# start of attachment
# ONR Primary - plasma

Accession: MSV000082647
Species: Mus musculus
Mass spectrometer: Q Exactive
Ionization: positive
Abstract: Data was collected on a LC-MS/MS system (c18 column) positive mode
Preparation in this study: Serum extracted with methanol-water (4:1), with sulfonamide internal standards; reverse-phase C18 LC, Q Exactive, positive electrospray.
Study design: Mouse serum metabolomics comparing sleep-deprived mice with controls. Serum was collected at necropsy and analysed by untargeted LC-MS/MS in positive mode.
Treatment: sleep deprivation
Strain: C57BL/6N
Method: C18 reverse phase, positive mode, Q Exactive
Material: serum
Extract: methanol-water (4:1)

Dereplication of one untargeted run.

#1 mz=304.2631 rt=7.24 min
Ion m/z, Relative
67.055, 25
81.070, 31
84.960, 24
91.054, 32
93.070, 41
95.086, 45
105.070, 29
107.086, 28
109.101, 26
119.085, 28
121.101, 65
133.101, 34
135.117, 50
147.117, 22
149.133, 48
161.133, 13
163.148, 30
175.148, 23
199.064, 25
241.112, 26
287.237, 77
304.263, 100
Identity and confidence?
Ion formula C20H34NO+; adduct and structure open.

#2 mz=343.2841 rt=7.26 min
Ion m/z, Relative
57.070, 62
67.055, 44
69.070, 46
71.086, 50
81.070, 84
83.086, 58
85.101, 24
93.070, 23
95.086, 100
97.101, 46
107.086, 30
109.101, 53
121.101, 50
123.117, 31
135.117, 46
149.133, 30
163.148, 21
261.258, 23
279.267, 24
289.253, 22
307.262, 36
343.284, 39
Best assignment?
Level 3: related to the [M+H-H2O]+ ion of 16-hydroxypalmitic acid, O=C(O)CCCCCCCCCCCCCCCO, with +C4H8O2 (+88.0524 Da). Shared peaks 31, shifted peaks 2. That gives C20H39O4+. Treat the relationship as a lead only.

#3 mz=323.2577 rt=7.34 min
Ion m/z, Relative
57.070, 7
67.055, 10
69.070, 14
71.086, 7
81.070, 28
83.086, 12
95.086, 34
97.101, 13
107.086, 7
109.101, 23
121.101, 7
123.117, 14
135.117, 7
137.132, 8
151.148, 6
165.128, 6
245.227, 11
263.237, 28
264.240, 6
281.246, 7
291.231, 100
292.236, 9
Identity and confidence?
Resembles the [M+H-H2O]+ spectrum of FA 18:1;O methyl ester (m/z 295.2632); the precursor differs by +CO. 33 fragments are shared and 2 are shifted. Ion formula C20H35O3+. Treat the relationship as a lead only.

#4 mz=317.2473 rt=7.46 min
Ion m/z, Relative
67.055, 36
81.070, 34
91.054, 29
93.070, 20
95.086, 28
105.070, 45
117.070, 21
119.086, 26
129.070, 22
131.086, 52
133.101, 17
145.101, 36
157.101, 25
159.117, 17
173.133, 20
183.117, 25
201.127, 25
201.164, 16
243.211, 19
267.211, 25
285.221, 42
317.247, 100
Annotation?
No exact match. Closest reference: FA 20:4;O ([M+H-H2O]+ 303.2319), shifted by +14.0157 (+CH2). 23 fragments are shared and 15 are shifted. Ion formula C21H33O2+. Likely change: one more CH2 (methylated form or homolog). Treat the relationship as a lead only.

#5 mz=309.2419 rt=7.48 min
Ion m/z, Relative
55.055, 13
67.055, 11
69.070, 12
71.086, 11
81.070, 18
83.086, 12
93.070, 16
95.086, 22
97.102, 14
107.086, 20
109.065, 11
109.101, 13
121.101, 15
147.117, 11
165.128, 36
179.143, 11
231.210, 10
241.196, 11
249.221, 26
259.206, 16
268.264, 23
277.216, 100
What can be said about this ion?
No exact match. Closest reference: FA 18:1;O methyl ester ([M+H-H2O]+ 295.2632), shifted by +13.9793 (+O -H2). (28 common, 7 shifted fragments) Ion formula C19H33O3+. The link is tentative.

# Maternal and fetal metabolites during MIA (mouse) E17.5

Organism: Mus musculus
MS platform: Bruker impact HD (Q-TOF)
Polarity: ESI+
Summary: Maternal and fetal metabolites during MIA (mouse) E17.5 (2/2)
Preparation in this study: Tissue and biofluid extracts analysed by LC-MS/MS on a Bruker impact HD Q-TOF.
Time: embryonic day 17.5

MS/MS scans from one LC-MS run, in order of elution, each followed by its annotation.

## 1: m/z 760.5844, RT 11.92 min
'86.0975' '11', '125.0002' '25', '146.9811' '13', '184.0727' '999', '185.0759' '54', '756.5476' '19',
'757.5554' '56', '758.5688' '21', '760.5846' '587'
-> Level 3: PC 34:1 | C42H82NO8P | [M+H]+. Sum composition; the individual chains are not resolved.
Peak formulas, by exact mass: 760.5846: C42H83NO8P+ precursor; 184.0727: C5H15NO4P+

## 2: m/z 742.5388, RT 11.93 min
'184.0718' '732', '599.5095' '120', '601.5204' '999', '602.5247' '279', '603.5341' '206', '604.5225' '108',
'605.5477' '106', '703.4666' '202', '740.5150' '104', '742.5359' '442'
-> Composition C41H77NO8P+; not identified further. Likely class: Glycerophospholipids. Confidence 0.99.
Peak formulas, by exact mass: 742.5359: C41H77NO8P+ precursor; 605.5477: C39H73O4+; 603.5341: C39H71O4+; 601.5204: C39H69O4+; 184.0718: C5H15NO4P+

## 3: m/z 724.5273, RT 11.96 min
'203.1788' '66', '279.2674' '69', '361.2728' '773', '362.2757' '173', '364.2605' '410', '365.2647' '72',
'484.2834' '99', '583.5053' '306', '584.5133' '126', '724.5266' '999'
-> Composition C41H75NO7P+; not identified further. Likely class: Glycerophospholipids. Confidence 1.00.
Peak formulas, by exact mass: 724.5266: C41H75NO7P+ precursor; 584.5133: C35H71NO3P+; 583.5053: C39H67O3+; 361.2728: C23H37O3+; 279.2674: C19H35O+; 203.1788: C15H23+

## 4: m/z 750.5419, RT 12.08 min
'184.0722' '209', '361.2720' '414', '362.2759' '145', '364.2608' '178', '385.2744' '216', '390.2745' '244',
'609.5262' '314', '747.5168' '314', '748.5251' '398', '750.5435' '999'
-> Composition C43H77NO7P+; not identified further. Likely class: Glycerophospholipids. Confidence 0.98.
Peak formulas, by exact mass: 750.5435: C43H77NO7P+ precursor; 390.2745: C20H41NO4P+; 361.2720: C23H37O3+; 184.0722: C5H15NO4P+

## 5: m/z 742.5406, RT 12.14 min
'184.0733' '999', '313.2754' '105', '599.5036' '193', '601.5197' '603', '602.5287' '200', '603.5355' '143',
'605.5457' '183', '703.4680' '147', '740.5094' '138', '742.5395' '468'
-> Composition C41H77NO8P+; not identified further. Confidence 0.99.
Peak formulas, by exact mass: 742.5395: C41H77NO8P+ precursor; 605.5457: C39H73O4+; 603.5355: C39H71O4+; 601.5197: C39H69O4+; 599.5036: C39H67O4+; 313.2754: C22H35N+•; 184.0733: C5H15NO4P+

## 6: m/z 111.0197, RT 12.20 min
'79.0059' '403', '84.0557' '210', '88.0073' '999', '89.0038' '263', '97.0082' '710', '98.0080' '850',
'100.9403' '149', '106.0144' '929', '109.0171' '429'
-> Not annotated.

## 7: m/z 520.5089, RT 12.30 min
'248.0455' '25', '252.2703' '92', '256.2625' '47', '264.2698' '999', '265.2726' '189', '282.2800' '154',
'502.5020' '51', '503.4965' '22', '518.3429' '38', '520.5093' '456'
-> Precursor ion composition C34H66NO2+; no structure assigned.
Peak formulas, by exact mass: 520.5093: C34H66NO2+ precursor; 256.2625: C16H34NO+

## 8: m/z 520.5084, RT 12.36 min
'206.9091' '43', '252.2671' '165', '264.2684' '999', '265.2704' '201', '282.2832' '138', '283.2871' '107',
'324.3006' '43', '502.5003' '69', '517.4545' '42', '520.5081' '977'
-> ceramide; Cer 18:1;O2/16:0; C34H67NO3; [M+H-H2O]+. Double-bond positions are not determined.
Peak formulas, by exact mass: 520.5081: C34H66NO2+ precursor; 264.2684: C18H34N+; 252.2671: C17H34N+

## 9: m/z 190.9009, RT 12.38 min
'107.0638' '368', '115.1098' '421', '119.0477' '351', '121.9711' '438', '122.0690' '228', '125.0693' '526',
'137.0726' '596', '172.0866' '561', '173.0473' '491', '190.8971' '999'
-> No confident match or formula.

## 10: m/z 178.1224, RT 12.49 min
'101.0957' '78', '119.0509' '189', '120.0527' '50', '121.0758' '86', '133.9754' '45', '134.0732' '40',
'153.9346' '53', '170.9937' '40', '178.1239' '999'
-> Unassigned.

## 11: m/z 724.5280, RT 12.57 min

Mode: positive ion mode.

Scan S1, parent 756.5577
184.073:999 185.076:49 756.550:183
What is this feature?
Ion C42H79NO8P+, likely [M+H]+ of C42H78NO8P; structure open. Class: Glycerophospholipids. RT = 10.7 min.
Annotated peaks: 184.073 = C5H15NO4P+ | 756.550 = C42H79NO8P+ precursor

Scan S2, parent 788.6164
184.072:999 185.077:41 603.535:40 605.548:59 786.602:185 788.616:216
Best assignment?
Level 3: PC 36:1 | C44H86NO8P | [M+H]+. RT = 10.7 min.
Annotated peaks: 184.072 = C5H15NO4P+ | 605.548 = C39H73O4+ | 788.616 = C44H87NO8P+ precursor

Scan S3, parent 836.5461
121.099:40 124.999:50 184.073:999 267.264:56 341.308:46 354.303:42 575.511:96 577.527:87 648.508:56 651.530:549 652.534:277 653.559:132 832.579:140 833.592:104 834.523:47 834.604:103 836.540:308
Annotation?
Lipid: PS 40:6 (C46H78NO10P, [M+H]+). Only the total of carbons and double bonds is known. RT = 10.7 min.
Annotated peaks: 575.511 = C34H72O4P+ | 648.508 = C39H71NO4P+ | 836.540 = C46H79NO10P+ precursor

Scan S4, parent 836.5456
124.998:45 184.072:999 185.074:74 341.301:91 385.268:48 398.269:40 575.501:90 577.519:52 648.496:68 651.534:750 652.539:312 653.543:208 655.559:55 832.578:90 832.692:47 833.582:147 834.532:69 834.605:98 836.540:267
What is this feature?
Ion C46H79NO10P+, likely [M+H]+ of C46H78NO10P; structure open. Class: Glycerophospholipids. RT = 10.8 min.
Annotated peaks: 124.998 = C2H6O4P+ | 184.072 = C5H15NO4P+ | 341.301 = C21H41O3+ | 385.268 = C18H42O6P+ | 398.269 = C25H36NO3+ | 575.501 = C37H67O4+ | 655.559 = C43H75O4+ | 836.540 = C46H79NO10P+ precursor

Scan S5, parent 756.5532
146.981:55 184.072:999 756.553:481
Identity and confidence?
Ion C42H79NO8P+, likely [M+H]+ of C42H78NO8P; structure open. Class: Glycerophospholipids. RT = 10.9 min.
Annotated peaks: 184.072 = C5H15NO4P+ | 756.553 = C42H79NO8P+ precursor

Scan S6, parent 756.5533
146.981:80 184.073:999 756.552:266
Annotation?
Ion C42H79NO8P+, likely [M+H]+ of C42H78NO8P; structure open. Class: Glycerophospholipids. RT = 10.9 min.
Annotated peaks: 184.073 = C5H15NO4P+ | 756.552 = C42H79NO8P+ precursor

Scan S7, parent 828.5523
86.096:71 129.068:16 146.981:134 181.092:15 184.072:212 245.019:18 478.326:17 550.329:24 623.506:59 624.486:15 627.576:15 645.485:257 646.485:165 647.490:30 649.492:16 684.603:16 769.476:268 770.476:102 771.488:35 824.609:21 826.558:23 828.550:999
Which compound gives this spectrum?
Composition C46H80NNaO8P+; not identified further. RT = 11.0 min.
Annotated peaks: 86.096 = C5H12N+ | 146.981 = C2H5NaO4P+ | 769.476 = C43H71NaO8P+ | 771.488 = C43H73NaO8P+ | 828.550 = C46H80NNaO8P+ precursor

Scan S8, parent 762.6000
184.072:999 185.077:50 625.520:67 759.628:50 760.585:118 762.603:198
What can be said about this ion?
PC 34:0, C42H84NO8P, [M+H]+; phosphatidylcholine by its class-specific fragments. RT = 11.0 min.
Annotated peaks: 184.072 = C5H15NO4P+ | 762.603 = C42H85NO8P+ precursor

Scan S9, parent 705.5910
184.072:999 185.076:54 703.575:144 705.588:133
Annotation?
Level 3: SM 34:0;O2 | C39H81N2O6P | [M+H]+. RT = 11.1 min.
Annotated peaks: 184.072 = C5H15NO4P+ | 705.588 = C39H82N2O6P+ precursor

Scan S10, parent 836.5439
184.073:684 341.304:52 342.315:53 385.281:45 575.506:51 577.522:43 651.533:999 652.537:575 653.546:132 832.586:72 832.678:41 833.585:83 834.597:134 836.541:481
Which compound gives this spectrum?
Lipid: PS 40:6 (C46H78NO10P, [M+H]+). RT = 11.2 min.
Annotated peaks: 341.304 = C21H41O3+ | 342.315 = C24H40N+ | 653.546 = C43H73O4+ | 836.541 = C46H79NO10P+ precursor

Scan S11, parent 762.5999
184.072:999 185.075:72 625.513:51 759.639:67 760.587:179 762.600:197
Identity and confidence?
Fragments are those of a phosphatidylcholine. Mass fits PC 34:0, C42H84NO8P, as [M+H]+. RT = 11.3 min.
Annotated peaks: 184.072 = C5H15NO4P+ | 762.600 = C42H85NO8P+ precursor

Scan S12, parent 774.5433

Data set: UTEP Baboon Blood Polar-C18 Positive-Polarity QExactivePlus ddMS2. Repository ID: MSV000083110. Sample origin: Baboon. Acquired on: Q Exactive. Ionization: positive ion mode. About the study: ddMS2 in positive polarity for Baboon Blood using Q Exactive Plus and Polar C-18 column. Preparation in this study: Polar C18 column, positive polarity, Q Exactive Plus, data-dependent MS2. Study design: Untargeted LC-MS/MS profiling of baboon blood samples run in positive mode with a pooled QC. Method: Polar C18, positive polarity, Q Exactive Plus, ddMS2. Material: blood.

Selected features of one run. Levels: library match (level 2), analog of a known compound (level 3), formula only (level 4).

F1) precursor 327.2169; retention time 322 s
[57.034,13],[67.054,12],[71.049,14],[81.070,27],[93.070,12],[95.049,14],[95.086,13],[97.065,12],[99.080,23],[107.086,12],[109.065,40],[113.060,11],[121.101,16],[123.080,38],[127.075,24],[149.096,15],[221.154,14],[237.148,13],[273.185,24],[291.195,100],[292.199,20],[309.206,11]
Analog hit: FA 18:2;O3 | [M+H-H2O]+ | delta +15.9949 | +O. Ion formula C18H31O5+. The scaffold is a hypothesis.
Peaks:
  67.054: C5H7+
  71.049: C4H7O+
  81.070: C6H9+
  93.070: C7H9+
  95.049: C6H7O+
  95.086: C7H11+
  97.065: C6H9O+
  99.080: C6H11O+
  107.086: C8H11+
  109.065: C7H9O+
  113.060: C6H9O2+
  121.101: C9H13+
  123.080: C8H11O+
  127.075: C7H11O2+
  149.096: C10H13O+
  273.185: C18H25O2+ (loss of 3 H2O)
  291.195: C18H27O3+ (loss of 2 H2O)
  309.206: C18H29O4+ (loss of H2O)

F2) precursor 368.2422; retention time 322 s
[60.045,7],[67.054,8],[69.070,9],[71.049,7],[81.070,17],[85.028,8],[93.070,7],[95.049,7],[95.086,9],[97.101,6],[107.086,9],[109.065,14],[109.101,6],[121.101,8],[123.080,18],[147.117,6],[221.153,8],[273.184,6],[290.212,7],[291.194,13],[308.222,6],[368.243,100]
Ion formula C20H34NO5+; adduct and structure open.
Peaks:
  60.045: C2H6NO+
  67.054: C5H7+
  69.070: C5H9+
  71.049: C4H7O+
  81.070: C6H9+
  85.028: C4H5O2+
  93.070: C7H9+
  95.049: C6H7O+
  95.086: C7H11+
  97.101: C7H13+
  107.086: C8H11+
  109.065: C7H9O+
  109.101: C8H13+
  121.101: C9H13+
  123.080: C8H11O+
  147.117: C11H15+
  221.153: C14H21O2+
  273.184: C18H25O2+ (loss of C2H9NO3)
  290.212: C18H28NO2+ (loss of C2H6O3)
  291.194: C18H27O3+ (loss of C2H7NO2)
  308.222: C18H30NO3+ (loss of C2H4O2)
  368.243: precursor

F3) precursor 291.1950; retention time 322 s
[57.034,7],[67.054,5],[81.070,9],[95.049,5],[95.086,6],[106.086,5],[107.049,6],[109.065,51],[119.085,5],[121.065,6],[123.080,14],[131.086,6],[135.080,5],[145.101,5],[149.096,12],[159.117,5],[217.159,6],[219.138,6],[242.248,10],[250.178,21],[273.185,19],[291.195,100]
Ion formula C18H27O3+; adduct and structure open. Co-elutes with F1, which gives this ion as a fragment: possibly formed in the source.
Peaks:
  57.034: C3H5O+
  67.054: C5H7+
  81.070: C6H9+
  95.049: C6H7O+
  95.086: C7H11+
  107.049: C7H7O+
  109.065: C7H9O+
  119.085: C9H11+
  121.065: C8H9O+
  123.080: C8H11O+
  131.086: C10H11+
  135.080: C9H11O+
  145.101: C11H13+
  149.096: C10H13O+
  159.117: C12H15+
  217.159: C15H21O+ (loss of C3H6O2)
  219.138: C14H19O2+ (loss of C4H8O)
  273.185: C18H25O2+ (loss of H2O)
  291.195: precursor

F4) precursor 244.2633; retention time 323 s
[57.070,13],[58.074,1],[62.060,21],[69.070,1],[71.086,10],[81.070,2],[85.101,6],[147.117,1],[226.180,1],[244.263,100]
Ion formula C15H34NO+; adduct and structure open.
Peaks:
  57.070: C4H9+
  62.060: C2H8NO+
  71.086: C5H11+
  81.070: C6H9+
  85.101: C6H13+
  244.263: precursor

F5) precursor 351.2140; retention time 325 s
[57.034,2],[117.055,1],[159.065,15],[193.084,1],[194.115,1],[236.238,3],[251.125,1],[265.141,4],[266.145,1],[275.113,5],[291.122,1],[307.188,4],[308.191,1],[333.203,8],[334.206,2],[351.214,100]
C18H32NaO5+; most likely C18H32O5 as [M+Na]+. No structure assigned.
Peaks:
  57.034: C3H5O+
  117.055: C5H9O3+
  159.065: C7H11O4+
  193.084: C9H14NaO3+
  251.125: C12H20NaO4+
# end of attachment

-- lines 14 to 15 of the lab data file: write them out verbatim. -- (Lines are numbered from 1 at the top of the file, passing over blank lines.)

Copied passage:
Dereplication of one untargeted run.

#1 mz=304.2631 rt=7.24 min